The Doha Debates

The Doha Debates

I took part last Wednesday in renowned broadcaster Tim Sebastian”s Doha Debates Show, which is shot in the Qatari capital and broadcast monthly on the BBC World channel.


The show is exciting, as it is based on a debate between two teams of speakers on a certain issue. It is attended by an audience of those concerned with the issue and they vote for one team.


Democracy in the Arab world was the topic of the debate. Lebanese media personality Mai Shedyak and former Iraqi ambassador to Britain Salah al-Sheleikhi were of the viewpoint that democratic transformation is in full swing in several Arab countries.


I and Dr. Mustafa al-Hamarna, former director of the Jordanian University“s Strategic Studies Center, were on the other team. We underlined that the Arab world is witnessing deterioration in political and civil freedoms and an escalation in restrictions imposed on political competition.


Sebastian ran the debate with his usual technique that includes both quick questions and search for contradictions in proofs provided by speakers. Shedyak and Shekheili”s indicated that the vitality of the Arab street and the gradual reform steps in Arab societies were the best proof provided by their team.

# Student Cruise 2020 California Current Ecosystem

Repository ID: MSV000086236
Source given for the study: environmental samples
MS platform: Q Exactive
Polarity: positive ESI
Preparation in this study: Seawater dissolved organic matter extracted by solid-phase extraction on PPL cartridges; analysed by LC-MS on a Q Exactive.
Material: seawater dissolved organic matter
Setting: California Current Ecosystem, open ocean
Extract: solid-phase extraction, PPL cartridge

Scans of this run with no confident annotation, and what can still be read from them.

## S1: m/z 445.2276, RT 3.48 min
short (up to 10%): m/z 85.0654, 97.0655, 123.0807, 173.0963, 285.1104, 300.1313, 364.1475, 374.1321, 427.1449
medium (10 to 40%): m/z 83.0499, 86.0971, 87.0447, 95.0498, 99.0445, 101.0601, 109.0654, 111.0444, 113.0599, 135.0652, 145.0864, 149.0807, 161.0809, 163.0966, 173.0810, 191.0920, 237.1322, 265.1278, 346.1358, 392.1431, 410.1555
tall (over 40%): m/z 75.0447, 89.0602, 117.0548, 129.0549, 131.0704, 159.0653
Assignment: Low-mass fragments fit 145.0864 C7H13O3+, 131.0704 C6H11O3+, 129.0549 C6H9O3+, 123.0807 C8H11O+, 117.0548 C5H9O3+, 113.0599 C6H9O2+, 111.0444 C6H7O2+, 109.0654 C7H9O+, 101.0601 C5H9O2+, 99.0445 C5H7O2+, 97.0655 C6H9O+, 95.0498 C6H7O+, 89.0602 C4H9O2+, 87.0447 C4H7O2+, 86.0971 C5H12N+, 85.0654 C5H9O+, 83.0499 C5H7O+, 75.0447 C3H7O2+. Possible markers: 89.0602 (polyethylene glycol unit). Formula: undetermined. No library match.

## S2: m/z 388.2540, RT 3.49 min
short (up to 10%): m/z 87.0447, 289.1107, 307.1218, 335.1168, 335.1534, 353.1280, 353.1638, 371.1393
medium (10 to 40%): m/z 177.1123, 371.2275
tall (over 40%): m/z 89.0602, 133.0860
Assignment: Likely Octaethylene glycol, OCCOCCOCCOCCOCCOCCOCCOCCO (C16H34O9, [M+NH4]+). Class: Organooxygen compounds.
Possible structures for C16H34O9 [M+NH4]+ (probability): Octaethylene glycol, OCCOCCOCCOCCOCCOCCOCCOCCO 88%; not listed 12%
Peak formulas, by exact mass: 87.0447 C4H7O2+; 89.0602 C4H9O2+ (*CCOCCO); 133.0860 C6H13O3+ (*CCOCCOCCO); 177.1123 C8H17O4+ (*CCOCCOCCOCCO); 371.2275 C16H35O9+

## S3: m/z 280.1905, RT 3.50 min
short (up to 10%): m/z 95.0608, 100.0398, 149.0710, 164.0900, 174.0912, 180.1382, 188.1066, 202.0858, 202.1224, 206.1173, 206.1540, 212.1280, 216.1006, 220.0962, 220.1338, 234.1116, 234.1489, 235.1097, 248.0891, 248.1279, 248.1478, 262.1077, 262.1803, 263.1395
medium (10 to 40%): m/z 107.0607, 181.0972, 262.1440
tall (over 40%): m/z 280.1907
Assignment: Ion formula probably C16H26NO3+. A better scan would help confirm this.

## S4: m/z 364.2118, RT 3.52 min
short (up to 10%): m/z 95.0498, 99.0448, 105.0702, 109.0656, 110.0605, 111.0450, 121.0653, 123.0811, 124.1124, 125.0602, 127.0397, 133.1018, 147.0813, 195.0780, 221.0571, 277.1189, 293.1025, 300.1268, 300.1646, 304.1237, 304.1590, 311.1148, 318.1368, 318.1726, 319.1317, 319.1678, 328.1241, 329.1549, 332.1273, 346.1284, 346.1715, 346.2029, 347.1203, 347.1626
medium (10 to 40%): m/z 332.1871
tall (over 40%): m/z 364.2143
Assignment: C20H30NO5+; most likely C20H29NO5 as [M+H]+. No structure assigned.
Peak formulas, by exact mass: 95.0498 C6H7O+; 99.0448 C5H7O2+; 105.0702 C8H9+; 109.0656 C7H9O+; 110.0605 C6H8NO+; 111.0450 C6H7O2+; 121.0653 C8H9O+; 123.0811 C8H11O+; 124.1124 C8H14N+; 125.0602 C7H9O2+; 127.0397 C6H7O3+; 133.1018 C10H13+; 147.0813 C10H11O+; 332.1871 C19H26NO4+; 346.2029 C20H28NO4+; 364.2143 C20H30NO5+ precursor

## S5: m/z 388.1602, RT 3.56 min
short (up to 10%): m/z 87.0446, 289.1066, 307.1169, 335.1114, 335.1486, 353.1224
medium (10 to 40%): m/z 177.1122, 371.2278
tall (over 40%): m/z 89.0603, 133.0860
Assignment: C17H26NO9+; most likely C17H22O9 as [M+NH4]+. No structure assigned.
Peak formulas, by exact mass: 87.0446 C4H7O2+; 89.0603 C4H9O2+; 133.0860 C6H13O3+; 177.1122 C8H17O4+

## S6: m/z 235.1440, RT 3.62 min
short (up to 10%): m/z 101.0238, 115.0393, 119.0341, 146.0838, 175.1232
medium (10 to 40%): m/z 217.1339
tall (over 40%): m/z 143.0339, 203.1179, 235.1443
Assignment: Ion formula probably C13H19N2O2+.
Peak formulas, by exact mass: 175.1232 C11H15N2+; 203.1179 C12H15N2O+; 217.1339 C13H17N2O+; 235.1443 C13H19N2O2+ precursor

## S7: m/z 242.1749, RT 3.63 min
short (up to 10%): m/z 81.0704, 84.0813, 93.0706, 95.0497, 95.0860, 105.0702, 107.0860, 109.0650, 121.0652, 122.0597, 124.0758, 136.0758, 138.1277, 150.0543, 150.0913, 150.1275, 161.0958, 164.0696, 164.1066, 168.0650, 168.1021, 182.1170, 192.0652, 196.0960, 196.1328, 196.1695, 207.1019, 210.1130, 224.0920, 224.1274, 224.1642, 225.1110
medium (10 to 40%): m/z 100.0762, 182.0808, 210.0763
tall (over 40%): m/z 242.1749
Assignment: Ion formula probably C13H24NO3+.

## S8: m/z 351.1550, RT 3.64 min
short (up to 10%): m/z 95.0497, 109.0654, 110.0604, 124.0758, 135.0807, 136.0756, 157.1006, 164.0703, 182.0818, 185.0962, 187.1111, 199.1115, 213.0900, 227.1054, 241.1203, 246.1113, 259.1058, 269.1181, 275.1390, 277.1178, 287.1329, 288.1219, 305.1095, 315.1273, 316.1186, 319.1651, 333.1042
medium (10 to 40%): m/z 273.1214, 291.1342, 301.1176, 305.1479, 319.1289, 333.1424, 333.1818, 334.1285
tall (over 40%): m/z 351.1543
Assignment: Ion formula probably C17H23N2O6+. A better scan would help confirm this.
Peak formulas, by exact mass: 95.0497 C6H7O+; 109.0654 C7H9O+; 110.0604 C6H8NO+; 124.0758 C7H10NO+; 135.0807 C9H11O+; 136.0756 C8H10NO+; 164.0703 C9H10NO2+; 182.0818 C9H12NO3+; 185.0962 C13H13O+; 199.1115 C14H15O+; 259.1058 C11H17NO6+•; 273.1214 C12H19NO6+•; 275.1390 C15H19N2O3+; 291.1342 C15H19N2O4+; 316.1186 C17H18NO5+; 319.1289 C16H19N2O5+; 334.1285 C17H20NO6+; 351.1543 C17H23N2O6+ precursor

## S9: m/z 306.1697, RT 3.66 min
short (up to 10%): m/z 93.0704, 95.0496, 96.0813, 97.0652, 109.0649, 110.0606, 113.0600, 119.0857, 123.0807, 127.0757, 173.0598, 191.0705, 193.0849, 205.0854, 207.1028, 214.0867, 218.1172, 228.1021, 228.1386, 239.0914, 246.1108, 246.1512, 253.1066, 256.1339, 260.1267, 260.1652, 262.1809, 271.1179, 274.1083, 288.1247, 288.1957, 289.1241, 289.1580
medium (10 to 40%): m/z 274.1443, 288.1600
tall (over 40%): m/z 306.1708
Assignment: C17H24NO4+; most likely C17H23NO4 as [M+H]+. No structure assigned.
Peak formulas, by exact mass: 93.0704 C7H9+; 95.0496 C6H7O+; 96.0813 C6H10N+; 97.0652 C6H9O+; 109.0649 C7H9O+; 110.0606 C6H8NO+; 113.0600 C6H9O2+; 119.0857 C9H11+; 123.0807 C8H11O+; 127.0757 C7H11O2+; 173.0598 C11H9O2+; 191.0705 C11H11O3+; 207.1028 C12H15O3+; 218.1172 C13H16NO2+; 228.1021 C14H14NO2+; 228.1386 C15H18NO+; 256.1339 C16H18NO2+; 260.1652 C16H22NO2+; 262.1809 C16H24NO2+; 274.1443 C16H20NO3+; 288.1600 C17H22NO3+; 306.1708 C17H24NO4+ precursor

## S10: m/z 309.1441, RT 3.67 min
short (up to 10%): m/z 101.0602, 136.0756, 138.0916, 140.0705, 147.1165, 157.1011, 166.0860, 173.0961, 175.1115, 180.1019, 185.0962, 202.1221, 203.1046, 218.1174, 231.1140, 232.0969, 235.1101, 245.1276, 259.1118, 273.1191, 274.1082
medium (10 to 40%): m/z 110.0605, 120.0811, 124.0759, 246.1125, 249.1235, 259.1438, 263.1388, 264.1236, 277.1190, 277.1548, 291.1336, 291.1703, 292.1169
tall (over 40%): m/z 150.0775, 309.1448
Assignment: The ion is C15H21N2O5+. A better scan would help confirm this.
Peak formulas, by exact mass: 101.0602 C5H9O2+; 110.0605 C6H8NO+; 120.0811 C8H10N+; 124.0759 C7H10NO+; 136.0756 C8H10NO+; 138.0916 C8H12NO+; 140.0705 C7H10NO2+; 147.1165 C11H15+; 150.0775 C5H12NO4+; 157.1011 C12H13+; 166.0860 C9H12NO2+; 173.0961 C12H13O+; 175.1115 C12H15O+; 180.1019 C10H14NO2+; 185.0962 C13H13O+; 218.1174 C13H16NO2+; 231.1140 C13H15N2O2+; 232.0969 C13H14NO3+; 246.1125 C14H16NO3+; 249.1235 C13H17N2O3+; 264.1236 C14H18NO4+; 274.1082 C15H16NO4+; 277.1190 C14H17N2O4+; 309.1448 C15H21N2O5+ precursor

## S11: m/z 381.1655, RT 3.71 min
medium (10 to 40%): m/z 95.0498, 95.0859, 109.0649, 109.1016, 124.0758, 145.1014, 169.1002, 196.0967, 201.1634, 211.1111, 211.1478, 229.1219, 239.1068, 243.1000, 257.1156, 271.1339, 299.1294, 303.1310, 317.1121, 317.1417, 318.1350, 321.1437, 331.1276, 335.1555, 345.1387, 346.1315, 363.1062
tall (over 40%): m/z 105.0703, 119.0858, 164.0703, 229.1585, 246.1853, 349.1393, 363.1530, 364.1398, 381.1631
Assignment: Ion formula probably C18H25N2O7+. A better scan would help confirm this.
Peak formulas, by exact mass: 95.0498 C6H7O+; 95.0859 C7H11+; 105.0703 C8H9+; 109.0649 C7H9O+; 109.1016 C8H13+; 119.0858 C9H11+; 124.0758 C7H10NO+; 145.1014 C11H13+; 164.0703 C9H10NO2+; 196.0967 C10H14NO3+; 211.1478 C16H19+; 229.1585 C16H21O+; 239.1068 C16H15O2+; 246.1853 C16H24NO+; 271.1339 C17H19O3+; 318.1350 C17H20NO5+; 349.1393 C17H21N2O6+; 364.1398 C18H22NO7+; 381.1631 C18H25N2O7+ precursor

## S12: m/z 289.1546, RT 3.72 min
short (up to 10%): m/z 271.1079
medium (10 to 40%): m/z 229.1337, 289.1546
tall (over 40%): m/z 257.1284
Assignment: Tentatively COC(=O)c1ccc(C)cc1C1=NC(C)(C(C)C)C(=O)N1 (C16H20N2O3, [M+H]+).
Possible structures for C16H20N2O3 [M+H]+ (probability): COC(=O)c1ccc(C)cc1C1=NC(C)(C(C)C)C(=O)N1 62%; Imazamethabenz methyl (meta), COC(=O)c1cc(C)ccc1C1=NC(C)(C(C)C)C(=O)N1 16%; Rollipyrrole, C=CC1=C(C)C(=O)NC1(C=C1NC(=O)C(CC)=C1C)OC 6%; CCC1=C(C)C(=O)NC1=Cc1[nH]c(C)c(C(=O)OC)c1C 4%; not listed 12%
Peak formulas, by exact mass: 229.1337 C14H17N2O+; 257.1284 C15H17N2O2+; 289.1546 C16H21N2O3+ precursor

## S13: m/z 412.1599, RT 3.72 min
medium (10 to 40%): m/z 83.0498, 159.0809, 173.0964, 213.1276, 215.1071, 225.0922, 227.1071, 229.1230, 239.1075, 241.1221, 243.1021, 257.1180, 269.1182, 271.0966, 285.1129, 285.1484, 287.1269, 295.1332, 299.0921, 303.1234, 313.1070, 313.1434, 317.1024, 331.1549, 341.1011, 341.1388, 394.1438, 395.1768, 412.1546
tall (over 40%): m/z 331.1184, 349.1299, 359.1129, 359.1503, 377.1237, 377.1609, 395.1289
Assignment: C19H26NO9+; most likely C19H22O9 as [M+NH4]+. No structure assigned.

Hamarna and I underlined that democracy has four unfulfilled components: transition of power, balance between legislative, judicial and executive institutions, ability to bring rulers to account and the presence of a real chance for peaceful opposition to reach power through ballots.


The audience intensively took part in the debate and had various comments. Some said the Arabs are still unready for democracy and others were convinced that democracy is a legitimate right and dream that has not been fulfilled yet.


On the other hand, the debate showed that the issue of democracy is not a top priority in the Arab world even if it figured high in the list of priorities. This was proved by recent opinion polls.


The top priorities nowadays are security and achieving a sufficient degree of progress that could ensure a decent life for the people. We should admit that we, as democracy advocates, failed so far to establish a link between society progress and democracy.


Almost two thirds of the audience voted for al-Hamarna and Hamzawi”s viewpoint that casts doubt on the Arab democratic transformation chances.


The debate ended with loud applause. We all applauded for our continuous inability to place the Arab societies on the road of democracy, the best system for managing the relation between the rulers and the ruled.